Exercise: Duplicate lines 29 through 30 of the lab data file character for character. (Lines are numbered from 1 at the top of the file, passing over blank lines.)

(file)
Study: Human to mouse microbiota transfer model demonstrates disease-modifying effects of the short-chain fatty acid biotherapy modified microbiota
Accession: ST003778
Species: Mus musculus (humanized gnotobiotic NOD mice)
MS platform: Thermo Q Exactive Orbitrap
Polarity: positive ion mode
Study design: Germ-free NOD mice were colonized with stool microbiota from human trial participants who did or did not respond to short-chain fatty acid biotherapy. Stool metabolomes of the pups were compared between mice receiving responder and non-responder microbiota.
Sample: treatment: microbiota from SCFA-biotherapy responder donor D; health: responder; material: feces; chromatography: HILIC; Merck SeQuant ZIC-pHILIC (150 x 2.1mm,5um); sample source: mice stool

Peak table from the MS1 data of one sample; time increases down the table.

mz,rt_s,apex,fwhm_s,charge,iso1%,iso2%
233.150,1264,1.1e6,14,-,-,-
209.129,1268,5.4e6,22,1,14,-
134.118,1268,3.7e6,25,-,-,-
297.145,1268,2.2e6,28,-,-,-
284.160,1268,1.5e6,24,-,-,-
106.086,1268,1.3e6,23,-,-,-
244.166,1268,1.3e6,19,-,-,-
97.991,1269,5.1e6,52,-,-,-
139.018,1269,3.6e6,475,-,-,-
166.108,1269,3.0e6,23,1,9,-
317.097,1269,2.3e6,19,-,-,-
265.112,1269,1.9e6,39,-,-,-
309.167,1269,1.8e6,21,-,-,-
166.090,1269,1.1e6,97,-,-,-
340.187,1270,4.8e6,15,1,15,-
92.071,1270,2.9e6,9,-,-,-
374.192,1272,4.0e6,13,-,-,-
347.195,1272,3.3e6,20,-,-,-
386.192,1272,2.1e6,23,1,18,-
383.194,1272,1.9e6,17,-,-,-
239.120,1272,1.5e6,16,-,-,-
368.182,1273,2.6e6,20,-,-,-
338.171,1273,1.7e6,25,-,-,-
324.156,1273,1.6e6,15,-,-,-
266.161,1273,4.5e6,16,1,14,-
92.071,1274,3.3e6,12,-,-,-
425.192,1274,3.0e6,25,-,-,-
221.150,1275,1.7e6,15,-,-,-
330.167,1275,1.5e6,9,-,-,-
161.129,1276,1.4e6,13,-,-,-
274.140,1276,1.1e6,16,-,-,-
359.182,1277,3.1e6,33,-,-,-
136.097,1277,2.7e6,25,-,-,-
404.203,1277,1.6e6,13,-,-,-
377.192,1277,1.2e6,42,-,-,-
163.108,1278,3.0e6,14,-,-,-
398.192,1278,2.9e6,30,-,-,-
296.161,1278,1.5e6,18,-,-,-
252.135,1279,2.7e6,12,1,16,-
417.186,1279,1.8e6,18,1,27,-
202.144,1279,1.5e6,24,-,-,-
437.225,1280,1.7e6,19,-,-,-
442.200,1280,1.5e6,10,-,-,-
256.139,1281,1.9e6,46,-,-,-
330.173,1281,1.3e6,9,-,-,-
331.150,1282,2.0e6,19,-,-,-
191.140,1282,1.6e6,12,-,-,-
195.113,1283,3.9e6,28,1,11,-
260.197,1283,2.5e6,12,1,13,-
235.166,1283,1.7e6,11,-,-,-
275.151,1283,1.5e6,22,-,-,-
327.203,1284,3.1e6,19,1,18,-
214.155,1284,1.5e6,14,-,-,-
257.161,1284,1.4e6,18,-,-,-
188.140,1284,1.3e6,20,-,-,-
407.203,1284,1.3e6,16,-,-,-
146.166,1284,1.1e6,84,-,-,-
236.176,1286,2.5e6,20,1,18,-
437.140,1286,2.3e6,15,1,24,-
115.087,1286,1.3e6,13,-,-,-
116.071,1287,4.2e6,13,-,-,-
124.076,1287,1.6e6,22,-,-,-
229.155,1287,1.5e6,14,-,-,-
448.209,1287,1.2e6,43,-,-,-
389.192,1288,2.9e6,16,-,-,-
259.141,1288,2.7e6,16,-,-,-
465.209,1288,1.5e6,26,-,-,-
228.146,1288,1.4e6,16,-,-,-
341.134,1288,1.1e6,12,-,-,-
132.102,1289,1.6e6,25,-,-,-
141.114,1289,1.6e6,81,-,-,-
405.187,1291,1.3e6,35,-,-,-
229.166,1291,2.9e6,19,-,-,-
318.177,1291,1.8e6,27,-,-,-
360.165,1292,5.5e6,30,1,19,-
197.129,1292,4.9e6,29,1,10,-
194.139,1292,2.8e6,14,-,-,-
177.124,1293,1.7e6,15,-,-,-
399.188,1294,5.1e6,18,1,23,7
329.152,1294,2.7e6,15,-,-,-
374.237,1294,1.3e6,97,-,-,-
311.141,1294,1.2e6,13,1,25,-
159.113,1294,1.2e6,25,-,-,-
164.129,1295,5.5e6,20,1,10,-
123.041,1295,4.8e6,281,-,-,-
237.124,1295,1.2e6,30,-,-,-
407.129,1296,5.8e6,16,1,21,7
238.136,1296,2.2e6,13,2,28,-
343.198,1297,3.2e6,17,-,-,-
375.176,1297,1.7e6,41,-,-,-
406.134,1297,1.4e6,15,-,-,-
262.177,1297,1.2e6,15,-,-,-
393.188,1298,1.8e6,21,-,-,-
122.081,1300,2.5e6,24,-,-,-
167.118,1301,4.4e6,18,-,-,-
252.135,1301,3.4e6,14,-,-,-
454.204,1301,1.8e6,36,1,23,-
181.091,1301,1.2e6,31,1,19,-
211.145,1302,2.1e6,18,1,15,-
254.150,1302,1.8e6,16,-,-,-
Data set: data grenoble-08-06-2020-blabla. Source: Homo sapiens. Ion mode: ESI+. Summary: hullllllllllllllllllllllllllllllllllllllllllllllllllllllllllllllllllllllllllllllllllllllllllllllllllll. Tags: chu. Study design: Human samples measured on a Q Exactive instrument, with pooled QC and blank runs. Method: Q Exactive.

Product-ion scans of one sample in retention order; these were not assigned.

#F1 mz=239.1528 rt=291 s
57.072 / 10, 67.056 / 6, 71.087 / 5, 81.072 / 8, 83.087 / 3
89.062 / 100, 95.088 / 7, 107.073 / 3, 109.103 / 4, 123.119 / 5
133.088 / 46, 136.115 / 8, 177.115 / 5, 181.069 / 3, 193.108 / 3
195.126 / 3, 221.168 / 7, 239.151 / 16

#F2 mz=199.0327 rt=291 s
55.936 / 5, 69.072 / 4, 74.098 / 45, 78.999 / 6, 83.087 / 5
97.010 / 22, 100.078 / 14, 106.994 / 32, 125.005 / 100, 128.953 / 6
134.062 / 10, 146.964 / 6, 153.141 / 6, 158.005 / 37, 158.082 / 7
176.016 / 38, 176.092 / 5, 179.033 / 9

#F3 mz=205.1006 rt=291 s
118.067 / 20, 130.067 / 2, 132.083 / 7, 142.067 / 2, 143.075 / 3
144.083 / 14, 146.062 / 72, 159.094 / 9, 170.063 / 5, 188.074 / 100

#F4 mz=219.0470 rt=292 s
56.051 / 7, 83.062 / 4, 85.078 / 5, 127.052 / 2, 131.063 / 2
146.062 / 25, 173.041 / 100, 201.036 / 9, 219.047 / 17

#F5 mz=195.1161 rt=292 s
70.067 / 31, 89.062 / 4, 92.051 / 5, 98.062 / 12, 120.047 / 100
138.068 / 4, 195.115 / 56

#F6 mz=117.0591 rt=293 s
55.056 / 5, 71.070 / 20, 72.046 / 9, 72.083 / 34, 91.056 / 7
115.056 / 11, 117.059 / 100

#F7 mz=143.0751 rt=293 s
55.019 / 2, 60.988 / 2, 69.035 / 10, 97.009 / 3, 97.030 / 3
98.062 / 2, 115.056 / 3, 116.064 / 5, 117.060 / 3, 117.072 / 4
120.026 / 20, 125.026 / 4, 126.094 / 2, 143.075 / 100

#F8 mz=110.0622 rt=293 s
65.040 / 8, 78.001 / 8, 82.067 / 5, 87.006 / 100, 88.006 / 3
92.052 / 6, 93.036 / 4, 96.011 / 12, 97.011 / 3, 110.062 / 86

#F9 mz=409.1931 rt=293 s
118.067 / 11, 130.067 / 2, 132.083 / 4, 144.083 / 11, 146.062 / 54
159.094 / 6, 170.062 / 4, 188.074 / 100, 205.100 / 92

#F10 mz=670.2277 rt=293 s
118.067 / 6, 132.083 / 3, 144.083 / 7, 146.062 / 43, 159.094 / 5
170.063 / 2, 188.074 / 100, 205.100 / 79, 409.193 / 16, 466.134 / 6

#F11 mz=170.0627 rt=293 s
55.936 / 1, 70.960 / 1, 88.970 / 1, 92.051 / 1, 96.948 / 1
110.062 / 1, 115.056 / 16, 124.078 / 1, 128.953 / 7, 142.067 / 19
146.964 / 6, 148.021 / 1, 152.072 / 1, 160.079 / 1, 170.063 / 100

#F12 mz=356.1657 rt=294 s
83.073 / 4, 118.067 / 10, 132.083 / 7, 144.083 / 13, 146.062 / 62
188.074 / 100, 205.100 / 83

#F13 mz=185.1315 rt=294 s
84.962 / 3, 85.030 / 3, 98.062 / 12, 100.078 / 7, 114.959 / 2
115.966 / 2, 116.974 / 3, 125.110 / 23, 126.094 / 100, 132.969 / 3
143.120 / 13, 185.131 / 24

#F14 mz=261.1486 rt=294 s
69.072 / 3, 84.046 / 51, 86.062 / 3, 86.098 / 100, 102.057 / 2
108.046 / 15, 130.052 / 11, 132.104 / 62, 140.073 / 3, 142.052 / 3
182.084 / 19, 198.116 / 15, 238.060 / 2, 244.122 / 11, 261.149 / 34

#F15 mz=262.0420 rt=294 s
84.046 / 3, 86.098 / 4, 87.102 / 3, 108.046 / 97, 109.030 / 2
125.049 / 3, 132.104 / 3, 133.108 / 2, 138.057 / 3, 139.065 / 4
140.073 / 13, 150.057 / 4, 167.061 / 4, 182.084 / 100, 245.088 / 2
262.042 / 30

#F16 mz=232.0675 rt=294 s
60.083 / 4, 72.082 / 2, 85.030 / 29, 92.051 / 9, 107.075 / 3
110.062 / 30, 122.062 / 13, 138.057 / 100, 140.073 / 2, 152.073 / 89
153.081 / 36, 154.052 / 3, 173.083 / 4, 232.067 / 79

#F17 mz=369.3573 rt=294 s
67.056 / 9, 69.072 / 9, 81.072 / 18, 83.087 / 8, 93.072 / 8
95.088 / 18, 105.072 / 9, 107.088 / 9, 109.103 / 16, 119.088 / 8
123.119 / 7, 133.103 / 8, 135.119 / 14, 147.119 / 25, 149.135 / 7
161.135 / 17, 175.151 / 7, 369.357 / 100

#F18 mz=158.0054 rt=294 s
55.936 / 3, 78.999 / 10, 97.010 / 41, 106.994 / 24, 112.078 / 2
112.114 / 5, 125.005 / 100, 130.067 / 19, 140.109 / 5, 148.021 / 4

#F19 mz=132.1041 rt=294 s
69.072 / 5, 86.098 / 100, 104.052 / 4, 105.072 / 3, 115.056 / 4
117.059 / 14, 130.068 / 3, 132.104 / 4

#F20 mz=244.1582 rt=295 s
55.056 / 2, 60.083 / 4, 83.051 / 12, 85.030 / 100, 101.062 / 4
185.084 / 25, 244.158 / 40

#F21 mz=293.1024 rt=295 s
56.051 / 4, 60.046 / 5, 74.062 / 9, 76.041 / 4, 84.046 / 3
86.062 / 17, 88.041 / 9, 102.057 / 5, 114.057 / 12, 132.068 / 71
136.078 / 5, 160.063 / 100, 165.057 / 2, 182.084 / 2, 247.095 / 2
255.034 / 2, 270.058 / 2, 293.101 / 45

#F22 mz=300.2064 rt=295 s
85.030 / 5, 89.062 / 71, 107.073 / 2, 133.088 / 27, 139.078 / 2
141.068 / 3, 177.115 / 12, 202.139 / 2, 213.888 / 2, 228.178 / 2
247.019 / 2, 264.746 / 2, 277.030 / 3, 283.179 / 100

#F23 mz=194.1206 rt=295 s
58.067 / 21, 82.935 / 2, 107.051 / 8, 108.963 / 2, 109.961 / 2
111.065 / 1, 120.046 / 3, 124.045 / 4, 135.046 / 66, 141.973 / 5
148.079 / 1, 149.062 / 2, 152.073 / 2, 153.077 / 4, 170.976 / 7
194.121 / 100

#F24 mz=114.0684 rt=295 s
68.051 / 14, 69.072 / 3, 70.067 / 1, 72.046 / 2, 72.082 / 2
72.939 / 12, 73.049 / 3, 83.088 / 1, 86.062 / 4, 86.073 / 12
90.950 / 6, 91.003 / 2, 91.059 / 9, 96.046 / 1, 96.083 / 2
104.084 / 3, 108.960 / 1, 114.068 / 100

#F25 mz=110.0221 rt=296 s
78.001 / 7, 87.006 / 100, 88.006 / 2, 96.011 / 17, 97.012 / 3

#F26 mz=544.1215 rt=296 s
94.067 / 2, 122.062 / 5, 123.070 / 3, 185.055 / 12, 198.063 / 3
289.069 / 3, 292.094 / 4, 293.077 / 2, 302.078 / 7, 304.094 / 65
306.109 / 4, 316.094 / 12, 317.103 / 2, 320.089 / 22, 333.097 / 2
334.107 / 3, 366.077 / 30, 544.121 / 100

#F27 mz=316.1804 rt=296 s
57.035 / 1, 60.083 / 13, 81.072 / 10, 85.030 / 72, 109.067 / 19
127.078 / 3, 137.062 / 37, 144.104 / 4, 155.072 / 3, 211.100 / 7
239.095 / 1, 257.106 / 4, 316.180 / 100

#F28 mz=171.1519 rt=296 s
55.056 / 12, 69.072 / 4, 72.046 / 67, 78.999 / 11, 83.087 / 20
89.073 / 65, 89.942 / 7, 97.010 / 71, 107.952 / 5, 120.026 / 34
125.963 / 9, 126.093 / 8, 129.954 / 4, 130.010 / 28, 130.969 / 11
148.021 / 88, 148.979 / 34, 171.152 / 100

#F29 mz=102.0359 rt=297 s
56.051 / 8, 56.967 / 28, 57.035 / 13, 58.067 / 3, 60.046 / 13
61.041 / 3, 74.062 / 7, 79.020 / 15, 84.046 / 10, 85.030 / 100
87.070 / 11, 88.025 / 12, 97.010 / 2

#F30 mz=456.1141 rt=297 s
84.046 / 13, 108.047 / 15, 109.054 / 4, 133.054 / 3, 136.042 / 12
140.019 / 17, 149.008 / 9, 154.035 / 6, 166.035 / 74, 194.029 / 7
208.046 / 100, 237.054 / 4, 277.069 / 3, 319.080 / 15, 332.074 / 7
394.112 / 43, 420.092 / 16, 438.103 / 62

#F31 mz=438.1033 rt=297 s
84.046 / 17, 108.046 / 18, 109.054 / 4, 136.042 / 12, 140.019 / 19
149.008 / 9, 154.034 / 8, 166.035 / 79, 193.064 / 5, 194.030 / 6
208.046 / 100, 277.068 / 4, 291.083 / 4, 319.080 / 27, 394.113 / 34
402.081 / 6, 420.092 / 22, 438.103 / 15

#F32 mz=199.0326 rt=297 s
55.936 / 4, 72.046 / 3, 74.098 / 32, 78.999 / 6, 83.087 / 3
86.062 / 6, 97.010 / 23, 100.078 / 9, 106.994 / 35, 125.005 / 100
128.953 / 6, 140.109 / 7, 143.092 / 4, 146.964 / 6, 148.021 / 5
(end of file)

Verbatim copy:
383.194,1272,1.9e6,17,-,-,-
239.120,1272,1.5e6,16,-,-,-